Sunday, May 6, 2012

Jailbreaking the Degree

Monika and I were talking a bit today about what the changes in the educational system will mean to future generations.  What happens when classes from Stanford, MIT, Harvard and other top tier universities are available for anyone to take.  Suddenly admissions to the university changes completely.  In a sense, everyone who wants to try is admitted, just by signing up for a class.  The value then is in the degree.  There may be a future world where students just take classes as they see fit.  Then eventually they bring their transcript and a large check to the dean and say, "I'd like a degree please."  Only then would the university actually scrutinize the student's accomplishments, take their money, and grant them a degree.  Under this model, you can take all the courses you want, but ultimately, to get the degree, you have to write that $200k check to get your Stanford degree.  It reminds me of a conversation a colleague had with his professor at a high end university about degrees.  He asked, "why is it that you let so many kids go through several years of work only to let them fail out at the end?  Why not just give them the degree?"  The professor responded, "Each degree that we give out just cheapens all the ones we've already given."  That professor clearly sees the degree as the scarce, and thus valuable, resource.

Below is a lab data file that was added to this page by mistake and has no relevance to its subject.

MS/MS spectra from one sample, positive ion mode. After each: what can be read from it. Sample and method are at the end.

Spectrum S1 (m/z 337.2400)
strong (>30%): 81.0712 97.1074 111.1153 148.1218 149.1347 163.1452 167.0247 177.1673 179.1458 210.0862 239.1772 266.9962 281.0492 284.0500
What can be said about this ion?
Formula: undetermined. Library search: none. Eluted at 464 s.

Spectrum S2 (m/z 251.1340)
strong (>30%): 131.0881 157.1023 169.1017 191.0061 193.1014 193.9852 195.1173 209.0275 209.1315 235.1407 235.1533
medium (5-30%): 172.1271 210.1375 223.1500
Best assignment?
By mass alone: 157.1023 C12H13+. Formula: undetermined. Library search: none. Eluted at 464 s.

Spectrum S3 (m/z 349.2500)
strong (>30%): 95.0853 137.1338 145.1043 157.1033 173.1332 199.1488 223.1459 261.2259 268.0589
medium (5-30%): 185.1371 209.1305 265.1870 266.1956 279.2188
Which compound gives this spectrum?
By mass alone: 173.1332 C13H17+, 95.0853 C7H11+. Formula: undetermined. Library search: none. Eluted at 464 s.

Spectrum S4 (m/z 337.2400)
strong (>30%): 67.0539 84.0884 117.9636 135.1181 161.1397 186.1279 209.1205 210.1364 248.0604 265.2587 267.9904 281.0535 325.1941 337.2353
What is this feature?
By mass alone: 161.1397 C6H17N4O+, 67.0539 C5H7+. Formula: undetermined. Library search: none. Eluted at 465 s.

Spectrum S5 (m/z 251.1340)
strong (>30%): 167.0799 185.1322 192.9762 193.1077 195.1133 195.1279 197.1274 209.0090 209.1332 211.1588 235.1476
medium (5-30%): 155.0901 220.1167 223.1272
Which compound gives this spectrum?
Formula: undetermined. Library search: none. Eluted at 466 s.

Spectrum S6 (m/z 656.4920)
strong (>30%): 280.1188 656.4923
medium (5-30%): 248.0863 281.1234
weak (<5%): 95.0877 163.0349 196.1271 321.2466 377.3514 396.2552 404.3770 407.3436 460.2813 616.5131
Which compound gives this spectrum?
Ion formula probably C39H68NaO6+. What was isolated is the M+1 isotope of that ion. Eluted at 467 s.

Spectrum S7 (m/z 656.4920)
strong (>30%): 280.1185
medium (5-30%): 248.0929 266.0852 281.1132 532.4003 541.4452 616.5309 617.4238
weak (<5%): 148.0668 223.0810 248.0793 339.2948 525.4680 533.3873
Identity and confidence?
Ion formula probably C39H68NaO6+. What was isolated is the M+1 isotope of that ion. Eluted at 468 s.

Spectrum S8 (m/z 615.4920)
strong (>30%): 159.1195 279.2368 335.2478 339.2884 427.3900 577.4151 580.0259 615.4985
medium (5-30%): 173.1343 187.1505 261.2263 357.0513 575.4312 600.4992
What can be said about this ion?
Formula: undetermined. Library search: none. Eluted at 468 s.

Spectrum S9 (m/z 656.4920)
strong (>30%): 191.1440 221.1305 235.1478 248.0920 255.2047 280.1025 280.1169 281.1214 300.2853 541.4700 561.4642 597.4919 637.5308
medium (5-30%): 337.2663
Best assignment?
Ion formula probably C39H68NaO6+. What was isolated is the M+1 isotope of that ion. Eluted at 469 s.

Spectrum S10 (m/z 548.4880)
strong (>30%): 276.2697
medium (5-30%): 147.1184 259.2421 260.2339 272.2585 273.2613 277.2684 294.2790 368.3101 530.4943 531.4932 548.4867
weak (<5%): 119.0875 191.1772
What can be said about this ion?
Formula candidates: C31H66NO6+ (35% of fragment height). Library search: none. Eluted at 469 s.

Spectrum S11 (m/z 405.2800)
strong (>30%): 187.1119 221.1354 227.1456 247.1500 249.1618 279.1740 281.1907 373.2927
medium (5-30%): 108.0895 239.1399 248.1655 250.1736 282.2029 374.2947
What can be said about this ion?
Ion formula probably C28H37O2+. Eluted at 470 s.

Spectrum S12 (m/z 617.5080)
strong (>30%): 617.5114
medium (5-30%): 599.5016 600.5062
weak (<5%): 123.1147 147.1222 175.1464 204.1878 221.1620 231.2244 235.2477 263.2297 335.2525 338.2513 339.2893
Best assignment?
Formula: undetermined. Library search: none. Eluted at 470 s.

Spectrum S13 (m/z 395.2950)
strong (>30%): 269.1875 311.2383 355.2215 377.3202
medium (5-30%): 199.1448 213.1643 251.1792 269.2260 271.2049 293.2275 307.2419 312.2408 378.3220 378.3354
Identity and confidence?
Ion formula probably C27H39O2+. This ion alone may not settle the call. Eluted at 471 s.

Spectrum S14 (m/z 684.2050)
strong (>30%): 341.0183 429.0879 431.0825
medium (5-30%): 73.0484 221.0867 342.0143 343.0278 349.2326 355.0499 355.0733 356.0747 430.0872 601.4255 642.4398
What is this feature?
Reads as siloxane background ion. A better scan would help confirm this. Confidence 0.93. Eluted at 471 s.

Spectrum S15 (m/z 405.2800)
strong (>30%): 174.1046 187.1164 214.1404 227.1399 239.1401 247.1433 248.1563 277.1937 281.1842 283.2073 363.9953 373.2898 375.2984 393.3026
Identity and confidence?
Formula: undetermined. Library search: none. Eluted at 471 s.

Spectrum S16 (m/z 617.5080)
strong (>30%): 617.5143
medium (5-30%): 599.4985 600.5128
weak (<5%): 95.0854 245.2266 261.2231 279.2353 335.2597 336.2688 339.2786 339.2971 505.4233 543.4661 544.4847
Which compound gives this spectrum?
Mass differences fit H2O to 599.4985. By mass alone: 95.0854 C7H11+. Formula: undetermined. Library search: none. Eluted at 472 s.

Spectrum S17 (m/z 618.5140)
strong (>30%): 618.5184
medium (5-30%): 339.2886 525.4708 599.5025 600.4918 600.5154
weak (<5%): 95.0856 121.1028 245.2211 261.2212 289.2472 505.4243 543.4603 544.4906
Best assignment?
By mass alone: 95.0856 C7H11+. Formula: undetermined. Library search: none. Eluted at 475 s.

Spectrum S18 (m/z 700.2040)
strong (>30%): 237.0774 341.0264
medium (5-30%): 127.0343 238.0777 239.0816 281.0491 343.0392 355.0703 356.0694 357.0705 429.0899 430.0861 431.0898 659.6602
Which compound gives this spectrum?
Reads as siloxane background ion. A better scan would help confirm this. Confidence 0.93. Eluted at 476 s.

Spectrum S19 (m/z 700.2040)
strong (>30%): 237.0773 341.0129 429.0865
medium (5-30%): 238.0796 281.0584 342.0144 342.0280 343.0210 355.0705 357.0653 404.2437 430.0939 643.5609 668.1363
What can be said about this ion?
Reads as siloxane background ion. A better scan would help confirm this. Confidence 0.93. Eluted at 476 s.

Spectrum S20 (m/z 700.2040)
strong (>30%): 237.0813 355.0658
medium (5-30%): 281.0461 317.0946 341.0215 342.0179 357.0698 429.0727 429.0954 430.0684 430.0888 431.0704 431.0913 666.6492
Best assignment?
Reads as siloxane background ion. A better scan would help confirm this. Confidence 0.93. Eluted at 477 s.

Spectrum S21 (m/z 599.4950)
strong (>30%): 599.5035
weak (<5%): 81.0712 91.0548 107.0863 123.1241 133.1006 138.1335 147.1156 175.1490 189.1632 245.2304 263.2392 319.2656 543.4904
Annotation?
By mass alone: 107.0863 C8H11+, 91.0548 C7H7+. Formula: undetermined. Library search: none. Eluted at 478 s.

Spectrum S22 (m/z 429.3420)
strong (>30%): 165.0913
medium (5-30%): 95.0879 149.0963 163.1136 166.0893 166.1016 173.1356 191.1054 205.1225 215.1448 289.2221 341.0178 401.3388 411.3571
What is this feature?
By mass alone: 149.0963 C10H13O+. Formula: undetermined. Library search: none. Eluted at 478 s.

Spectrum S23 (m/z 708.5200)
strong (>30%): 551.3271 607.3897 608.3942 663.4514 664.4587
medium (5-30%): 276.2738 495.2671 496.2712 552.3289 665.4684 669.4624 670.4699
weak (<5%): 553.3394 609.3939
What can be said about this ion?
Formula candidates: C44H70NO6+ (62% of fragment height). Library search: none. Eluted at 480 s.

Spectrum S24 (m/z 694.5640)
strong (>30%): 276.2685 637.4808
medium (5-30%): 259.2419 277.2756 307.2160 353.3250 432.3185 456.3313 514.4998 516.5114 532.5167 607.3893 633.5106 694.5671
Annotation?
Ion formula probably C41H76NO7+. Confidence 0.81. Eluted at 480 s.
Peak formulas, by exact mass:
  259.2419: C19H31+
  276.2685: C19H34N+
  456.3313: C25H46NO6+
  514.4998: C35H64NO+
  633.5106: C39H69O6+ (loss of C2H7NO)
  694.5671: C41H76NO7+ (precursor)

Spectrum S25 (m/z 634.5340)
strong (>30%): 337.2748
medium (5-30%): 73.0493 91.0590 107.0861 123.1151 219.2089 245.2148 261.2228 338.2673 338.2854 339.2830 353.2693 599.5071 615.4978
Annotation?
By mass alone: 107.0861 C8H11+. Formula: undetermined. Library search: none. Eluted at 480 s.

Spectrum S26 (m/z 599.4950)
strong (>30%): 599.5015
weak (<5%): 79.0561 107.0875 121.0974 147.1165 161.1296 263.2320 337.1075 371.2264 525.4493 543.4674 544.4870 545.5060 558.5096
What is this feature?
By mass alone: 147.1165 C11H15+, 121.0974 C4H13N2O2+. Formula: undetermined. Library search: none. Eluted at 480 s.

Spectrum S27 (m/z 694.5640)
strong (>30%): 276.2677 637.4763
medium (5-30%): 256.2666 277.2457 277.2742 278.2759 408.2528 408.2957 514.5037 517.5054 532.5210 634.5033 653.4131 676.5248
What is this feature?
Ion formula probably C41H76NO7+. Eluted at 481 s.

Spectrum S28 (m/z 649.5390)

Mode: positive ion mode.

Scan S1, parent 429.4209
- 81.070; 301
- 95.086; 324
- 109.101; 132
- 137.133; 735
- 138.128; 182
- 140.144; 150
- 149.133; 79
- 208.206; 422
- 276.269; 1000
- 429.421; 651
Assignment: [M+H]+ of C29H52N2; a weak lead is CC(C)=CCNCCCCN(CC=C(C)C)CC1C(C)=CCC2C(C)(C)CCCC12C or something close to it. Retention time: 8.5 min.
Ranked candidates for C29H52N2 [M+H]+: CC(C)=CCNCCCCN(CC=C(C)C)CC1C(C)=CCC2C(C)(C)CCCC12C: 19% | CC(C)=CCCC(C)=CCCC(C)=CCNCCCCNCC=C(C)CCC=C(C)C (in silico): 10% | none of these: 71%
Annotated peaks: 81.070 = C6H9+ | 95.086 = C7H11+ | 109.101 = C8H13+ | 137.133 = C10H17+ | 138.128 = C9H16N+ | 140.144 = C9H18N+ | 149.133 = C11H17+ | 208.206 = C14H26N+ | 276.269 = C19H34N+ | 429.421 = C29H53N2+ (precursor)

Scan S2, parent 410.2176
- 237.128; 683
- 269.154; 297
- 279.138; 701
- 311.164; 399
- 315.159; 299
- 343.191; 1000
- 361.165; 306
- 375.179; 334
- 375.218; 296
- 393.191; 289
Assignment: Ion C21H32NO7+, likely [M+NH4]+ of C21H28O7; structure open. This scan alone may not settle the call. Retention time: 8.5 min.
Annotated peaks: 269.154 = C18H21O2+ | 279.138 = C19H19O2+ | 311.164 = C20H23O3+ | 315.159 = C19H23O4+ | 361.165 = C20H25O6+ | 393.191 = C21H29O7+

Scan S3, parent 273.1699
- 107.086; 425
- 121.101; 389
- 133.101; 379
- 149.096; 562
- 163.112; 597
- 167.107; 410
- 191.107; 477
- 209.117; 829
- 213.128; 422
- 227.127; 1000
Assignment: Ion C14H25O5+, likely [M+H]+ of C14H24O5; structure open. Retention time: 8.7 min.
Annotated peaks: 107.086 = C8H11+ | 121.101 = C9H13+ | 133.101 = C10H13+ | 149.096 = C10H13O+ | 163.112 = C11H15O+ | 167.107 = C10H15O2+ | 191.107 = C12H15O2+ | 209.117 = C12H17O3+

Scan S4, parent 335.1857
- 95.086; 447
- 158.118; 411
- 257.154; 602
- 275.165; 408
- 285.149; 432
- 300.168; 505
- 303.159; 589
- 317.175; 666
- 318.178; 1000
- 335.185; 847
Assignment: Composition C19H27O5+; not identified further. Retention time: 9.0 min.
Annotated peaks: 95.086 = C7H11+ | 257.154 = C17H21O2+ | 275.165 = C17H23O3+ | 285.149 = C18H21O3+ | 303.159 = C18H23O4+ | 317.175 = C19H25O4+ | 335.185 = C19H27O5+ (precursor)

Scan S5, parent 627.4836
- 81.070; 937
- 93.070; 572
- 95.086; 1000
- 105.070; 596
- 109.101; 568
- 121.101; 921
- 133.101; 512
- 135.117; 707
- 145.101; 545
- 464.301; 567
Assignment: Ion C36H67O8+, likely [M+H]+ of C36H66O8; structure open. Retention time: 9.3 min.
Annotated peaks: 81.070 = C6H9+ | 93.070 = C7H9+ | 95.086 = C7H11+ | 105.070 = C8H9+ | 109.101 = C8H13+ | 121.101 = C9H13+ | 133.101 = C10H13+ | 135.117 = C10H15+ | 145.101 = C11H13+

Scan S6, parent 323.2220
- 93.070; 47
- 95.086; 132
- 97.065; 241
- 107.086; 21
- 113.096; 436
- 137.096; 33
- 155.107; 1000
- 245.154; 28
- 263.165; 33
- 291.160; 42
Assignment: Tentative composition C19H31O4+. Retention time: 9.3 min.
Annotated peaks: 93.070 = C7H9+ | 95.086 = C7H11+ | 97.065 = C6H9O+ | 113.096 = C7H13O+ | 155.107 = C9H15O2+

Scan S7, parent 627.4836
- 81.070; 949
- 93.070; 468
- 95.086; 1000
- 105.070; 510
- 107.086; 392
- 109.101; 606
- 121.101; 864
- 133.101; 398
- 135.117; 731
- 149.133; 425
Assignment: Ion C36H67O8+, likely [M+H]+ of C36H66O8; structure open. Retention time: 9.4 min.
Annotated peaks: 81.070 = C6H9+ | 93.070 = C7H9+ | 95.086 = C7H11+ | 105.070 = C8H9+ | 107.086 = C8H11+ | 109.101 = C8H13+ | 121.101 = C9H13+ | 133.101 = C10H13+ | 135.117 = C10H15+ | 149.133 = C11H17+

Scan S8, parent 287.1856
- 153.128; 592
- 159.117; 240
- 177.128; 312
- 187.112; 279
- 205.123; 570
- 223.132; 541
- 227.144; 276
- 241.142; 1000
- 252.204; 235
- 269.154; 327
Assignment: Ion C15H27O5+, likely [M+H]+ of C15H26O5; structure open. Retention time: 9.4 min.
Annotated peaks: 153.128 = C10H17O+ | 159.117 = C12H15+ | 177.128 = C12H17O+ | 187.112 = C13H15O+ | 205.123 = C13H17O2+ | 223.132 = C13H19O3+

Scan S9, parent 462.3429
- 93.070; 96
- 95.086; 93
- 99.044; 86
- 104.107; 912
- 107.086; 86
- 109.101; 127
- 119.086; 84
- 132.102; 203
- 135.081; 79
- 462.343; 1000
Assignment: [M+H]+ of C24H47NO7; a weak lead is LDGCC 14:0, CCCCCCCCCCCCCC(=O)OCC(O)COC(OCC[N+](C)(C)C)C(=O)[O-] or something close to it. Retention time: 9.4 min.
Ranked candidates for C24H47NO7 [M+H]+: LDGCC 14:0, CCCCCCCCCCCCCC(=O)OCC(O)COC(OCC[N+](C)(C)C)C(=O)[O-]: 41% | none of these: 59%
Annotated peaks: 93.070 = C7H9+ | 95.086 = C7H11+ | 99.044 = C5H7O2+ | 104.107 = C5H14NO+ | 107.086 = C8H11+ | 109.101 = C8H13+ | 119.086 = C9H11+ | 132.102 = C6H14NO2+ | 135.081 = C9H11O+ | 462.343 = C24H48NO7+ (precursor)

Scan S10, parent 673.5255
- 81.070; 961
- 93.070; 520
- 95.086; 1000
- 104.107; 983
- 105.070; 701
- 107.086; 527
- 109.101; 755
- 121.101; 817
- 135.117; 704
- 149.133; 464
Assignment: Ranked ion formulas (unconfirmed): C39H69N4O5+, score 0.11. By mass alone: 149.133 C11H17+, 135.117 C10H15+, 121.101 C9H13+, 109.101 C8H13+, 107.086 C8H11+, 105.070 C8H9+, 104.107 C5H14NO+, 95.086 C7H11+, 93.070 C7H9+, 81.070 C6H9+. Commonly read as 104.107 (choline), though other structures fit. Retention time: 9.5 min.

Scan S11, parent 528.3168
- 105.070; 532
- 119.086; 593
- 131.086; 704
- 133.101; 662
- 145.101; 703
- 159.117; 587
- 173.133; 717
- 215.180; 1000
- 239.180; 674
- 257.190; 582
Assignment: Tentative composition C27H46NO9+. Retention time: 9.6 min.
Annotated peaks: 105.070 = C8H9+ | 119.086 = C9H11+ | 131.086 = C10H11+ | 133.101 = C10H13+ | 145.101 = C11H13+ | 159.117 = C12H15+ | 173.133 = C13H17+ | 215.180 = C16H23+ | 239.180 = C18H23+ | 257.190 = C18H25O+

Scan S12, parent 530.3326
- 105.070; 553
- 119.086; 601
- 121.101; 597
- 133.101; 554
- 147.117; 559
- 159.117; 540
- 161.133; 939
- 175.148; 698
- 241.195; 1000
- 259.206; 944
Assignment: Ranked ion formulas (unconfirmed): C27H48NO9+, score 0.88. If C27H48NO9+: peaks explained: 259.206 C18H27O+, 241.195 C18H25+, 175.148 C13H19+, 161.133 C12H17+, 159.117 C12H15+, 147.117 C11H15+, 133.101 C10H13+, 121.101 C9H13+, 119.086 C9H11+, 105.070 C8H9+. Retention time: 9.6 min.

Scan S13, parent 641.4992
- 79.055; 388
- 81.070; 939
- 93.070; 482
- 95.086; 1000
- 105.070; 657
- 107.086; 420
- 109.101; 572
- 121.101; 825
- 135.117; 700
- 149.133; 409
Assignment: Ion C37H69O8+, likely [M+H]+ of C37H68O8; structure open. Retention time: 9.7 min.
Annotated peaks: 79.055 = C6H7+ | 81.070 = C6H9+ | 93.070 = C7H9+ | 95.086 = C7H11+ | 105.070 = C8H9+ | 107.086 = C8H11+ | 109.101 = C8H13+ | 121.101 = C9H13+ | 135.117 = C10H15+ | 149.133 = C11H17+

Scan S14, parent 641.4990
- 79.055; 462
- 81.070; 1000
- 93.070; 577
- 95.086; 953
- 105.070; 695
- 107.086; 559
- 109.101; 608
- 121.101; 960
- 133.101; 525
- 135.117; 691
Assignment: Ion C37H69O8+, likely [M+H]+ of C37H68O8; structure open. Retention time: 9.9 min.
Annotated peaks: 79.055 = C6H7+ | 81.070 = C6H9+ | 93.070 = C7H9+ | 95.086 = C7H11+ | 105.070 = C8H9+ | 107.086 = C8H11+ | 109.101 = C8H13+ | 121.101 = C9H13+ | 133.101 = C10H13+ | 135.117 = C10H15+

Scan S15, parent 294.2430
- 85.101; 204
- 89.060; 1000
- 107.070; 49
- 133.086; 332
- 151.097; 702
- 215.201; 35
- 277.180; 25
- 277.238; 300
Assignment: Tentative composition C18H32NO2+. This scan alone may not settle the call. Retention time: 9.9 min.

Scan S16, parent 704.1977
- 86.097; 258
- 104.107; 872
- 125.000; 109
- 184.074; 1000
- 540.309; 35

Interestingly, the folks at TechCrunch started thinking along the same lines, but instead saw a parallel to how the music industry has changed in the last few years.  They think that the current degree-based educational system is analogous to albums in the music industry.  iTunes has been a major force in changing the music industry (for better or worse) toward a pay-by-the-song economy.  You can read about their ideas for jailbreaking the degree here.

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